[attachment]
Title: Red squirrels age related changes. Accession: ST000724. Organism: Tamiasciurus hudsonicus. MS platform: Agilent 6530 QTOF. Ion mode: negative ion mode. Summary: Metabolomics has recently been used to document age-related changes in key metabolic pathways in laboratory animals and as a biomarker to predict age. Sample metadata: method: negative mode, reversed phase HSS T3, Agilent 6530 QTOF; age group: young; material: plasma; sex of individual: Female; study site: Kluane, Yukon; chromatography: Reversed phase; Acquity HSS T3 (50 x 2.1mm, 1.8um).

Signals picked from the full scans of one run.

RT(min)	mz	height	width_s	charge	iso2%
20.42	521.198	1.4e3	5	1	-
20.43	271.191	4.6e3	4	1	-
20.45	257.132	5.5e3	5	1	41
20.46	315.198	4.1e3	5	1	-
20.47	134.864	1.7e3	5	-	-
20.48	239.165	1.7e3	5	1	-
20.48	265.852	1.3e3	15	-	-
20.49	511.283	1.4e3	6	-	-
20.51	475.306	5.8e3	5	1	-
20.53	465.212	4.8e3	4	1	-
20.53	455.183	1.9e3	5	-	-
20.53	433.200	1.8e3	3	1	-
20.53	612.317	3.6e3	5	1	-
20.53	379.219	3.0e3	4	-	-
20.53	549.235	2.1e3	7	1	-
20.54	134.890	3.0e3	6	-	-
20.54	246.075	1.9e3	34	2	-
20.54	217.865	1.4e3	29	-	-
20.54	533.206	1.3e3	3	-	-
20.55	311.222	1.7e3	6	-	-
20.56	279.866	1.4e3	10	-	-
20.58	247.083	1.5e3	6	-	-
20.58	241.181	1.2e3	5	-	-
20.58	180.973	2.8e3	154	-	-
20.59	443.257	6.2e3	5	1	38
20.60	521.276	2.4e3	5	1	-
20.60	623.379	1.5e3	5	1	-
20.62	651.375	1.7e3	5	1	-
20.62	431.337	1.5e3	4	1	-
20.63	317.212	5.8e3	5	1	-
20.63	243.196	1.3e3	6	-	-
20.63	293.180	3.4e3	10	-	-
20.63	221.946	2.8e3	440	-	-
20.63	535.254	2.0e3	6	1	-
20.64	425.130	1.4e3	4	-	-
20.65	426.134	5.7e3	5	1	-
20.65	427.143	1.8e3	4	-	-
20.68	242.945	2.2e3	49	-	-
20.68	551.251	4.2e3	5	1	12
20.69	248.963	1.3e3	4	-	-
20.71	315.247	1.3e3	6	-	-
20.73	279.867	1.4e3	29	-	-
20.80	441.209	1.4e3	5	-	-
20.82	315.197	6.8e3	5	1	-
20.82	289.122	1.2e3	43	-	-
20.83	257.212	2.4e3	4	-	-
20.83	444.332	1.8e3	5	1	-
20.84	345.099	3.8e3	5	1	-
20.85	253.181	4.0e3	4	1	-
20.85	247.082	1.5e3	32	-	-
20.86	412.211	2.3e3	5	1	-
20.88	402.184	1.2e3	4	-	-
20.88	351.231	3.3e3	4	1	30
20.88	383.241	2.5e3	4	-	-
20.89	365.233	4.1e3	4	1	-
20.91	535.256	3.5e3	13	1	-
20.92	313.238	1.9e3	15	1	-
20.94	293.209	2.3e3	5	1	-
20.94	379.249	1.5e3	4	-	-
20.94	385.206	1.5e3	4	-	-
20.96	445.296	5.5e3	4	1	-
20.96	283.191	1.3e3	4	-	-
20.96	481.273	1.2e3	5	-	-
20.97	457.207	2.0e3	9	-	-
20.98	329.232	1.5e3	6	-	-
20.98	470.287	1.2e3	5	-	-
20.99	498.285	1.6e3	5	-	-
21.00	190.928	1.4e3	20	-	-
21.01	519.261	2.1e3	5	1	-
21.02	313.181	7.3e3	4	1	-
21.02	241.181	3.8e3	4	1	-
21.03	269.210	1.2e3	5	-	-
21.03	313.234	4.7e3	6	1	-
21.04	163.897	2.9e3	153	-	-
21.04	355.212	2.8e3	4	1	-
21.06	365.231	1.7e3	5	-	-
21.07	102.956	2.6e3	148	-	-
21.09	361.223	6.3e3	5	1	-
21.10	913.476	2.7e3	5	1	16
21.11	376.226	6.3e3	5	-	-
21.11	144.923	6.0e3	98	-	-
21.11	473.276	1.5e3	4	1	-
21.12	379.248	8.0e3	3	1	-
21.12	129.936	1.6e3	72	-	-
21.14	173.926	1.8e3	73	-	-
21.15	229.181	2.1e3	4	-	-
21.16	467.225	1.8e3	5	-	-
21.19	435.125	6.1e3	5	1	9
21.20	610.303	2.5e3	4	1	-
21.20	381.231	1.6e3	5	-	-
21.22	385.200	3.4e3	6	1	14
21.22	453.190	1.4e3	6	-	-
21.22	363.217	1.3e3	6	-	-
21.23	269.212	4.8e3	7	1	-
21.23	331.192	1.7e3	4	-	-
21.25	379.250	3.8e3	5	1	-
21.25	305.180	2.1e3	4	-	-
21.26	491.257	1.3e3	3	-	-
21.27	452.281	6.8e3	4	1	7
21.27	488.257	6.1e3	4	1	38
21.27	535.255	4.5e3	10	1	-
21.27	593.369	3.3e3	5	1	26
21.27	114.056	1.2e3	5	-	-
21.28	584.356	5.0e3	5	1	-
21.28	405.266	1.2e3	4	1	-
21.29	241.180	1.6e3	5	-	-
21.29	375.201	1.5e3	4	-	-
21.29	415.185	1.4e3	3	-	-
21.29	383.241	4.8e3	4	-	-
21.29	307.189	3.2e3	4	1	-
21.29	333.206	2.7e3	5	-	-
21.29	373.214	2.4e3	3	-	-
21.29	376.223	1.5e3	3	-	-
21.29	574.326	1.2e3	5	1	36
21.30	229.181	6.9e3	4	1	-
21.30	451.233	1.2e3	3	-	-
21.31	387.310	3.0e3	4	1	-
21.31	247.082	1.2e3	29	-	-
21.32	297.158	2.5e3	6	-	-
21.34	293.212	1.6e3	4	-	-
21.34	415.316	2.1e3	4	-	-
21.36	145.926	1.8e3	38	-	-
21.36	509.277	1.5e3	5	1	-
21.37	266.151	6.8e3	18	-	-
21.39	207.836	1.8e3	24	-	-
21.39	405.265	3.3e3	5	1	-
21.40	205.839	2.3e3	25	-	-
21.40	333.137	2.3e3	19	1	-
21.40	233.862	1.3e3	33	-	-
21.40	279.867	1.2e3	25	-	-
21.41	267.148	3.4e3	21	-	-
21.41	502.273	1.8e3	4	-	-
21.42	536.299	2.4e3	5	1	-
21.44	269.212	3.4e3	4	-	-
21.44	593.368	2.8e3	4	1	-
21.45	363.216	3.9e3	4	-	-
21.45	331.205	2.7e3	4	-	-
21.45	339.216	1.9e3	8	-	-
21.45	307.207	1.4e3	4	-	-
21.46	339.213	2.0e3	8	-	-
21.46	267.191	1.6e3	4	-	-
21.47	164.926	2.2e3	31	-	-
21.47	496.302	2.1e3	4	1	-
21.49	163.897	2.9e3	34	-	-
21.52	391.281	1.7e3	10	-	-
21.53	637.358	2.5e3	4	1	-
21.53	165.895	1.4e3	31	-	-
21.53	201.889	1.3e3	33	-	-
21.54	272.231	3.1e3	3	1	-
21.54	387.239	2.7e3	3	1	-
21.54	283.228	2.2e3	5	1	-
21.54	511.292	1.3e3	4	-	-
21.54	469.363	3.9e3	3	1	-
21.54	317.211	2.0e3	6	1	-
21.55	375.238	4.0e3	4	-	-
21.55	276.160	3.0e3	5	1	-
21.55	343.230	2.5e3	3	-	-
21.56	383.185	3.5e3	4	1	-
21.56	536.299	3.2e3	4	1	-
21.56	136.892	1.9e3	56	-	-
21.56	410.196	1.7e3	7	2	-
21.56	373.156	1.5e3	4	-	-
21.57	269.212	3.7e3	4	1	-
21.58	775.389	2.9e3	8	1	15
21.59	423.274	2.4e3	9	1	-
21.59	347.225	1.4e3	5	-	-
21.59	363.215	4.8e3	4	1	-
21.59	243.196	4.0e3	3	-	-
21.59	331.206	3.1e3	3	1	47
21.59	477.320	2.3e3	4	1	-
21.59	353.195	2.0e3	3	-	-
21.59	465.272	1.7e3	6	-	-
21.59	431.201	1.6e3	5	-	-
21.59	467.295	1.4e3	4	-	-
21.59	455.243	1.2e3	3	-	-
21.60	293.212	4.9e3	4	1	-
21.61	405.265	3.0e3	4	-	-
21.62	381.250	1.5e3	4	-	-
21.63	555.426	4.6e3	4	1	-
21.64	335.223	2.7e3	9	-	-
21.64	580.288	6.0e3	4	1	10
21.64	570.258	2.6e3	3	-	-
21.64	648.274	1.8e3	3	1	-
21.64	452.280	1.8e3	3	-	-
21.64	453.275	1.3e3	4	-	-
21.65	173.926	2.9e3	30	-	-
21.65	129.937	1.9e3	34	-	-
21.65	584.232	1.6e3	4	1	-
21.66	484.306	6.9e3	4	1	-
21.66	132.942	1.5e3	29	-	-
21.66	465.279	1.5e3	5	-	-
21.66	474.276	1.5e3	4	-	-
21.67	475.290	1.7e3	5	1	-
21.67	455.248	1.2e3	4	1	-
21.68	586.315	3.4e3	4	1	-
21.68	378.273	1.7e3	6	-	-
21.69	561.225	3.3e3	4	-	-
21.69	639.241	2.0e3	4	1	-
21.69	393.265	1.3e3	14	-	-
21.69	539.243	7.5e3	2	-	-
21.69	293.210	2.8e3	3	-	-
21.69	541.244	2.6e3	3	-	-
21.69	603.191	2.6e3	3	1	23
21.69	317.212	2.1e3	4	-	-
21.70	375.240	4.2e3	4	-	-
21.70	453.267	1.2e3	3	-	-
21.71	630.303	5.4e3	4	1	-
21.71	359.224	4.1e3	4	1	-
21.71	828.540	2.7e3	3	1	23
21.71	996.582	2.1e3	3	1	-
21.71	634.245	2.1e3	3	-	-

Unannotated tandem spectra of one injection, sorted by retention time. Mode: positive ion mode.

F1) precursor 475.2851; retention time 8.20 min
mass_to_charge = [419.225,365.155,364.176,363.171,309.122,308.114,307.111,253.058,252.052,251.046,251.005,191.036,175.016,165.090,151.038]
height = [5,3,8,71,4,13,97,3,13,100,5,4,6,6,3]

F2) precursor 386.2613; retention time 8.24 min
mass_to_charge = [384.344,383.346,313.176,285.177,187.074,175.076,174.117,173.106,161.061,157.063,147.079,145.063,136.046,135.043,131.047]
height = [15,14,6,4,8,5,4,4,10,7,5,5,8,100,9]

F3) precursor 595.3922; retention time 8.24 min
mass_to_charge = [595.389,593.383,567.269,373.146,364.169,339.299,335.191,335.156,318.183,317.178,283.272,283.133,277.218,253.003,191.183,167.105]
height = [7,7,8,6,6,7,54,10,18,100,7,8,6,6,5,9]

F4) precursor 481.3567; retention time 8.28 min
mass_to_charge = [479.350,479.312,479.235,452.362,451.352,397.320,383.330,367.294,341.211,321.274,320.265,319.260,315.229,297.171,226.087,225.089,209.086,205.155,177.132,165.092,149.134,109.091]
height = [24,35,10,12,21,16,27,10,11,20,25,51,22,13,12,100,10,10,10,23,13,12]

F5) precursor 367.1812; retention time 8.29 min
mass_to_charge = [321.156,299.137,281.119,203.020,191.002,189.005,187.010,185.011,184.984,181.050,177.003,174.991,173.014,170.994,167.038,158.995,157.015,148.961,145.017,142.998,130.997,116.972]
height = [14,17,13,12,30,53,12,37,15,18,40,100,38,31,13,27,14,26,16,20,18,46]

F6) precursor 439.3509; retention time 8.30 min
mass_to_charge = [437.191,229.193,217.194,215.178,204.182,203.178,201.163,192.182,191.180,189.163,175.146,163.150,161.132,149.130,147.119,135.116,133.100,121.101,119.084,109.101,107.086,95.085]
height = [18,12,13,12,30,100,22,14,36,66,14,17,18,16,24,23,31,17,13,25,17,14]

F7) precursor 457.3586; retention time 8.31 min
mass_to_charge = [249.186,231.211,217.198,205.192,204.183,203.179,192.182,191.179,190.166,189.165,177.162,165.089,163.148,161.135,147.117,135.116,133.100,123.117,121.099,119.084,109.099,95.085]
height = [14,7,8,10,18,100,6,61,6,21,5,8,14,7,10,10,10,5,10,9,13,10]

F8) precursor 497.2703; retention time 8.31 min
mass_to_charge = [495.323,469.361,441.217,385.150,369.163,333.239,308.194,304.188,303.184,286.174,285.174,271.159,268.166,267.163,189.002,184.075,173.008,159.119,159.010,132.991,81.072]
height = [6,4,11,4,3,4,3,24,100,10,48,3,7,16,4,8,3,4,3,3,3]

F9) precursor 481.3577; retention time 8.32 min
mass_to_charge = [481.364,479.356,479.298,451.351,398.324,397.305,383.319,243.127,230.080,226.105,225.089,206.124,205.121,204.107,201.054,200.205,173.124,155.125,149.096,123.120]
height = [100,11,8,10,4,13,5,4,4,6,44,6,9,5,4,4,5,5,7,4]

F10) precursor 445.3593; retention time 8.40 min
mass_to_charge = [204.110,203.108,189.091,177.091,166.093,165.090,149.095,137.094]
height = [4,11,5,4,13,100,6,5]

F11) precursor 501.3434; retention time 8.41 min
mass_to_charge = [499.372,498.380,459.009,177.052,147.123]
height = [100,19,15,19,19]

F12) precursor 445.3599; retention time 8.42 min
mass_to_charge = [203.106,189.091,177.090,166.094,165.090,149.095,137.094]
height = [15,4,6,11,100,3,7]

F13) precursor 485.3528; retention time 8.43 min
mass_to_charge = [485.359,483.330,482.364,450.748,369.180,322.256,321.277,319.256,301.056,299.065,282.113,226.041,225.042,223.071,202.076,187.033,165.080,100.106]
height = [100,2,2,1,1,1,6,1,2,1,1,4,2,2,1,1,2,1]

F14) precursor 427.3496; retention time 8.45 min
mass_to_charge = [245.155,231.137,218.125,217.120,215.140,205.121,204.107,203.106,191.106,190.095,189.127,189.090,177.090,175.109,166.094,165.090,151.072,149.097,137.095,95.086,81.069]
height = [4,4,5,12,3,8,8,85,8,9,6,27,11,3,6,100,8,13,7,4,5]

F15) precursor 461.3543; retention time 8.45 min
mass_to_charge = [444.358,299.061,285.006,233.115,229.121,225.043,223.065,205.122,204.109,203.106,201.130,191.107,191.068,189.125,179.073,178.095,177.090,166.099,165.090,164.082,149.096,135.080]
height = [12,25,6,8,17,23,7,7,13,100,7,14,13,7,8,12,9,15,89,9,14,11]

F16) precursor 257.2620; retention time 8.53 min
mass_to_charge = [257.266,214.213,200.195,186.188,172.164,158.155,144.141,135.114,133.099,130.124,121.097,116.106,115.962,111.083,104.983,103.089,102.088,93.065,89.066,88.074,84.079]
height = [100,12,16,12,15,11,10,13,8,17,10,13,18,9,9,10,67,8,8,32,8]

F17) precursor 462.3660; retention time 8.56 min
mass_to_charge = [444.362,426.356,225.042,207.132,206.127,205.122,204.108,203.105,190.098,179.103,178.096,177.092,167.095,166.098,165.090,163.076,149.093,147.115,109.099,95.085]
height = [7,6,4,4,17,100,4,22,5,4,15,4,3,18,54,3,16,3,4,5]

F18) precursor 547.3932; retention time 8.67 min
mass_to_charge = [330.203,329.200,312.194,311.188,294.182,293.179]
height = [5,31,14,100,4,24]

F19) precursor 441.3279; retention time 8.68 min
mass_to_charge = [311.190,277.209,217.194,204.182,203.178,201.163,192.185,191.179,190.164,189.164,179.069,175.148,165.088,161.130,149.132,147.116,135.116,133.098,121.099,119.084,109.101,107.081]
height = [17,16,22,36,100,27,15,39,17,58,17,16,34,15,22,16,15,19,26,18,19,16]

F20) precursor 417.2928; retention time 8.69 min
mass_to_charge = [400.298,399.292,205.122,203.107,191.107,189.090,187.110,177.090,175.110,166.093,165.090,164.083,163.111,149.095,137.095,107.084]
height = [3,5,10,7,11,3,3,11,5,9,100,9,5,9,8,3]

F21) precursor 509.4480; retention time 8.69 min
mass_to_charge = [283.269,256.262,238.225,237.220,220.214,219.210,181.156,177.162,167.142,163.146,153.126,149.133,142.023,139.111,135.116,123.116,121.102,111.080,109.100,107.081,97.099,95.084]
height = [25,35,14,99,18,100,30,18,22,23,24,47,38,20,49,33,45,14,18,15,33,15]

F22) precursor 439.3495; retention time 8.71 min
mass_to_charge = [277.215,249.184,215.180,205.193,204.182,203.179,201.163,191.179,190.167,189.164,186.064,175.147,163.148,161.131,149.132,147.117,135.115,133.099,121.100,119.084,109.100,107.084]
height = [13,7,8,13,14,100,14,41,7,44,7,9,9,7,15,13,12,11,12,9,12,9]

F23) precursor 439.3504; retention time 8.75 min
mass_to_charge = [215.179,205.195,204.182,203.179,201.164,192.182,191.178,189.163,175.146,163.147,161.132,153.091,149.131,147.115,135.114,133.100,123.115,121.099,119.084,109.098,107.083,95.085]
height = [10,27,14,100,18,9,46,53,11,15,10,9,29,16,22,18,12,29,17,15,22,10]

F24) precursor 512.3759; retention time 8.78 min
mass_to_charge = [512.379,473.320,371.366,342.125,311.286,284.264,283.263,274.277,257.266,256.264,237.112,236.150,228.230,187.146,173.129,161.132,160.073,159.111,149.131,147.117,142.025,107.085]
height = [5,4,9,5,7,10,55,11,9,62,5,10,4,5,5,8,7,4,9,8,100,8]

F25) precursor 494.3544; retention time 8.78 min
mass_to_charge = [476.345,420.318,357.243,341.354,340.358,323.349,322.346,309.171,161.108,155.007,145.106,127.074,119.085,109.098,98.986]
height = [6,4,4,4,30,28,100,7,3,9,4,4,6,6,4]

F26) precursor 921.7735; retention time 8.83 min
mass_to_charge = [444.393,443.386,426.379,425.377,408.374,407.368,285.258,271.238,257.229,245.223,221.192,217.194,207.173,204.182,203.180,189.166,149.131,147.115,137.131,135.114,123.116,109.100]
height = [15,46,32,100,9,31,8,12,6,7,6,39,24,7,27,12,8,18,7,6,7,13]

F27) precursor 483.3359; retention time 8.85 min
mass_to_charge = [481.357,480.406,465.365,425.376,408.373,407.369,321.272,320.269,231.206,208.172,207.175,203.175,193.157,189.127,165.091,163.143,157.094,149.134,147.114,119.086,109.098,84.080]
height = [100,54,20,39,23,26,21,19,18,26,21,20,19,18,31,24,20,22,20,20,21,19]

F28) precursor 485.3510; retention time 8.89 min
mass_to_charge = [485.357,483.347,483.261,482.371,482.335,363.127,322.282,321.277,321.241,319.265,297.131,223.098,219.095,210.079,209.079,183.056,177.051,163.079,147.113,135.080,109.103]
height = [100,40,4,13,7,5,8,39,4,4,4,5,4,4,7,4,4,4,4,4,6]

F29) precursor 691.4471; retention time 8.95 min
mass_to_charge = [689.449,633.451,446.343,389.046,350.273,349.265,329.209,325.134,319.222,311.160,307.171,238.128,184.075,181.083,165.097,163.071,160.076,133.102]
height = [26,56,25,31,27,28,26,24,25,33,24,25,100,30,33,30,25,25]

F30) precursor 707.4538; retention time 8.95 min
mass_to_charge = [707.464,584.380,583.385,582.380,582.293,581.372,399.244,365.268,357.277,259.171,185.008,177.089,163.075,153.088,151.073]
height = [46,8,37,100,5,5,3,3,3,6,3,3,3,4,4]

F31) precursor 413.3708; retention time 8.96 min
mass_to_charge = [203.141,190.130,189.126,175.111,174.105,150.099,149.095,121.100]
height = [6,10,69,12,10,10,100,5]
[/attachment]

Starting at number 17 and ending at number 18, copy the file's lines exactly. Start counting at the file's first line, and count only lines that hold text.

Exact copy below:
20.53	379.219	3.0e3	4	-	-
20.53	549.235	2.1e3	7	1	-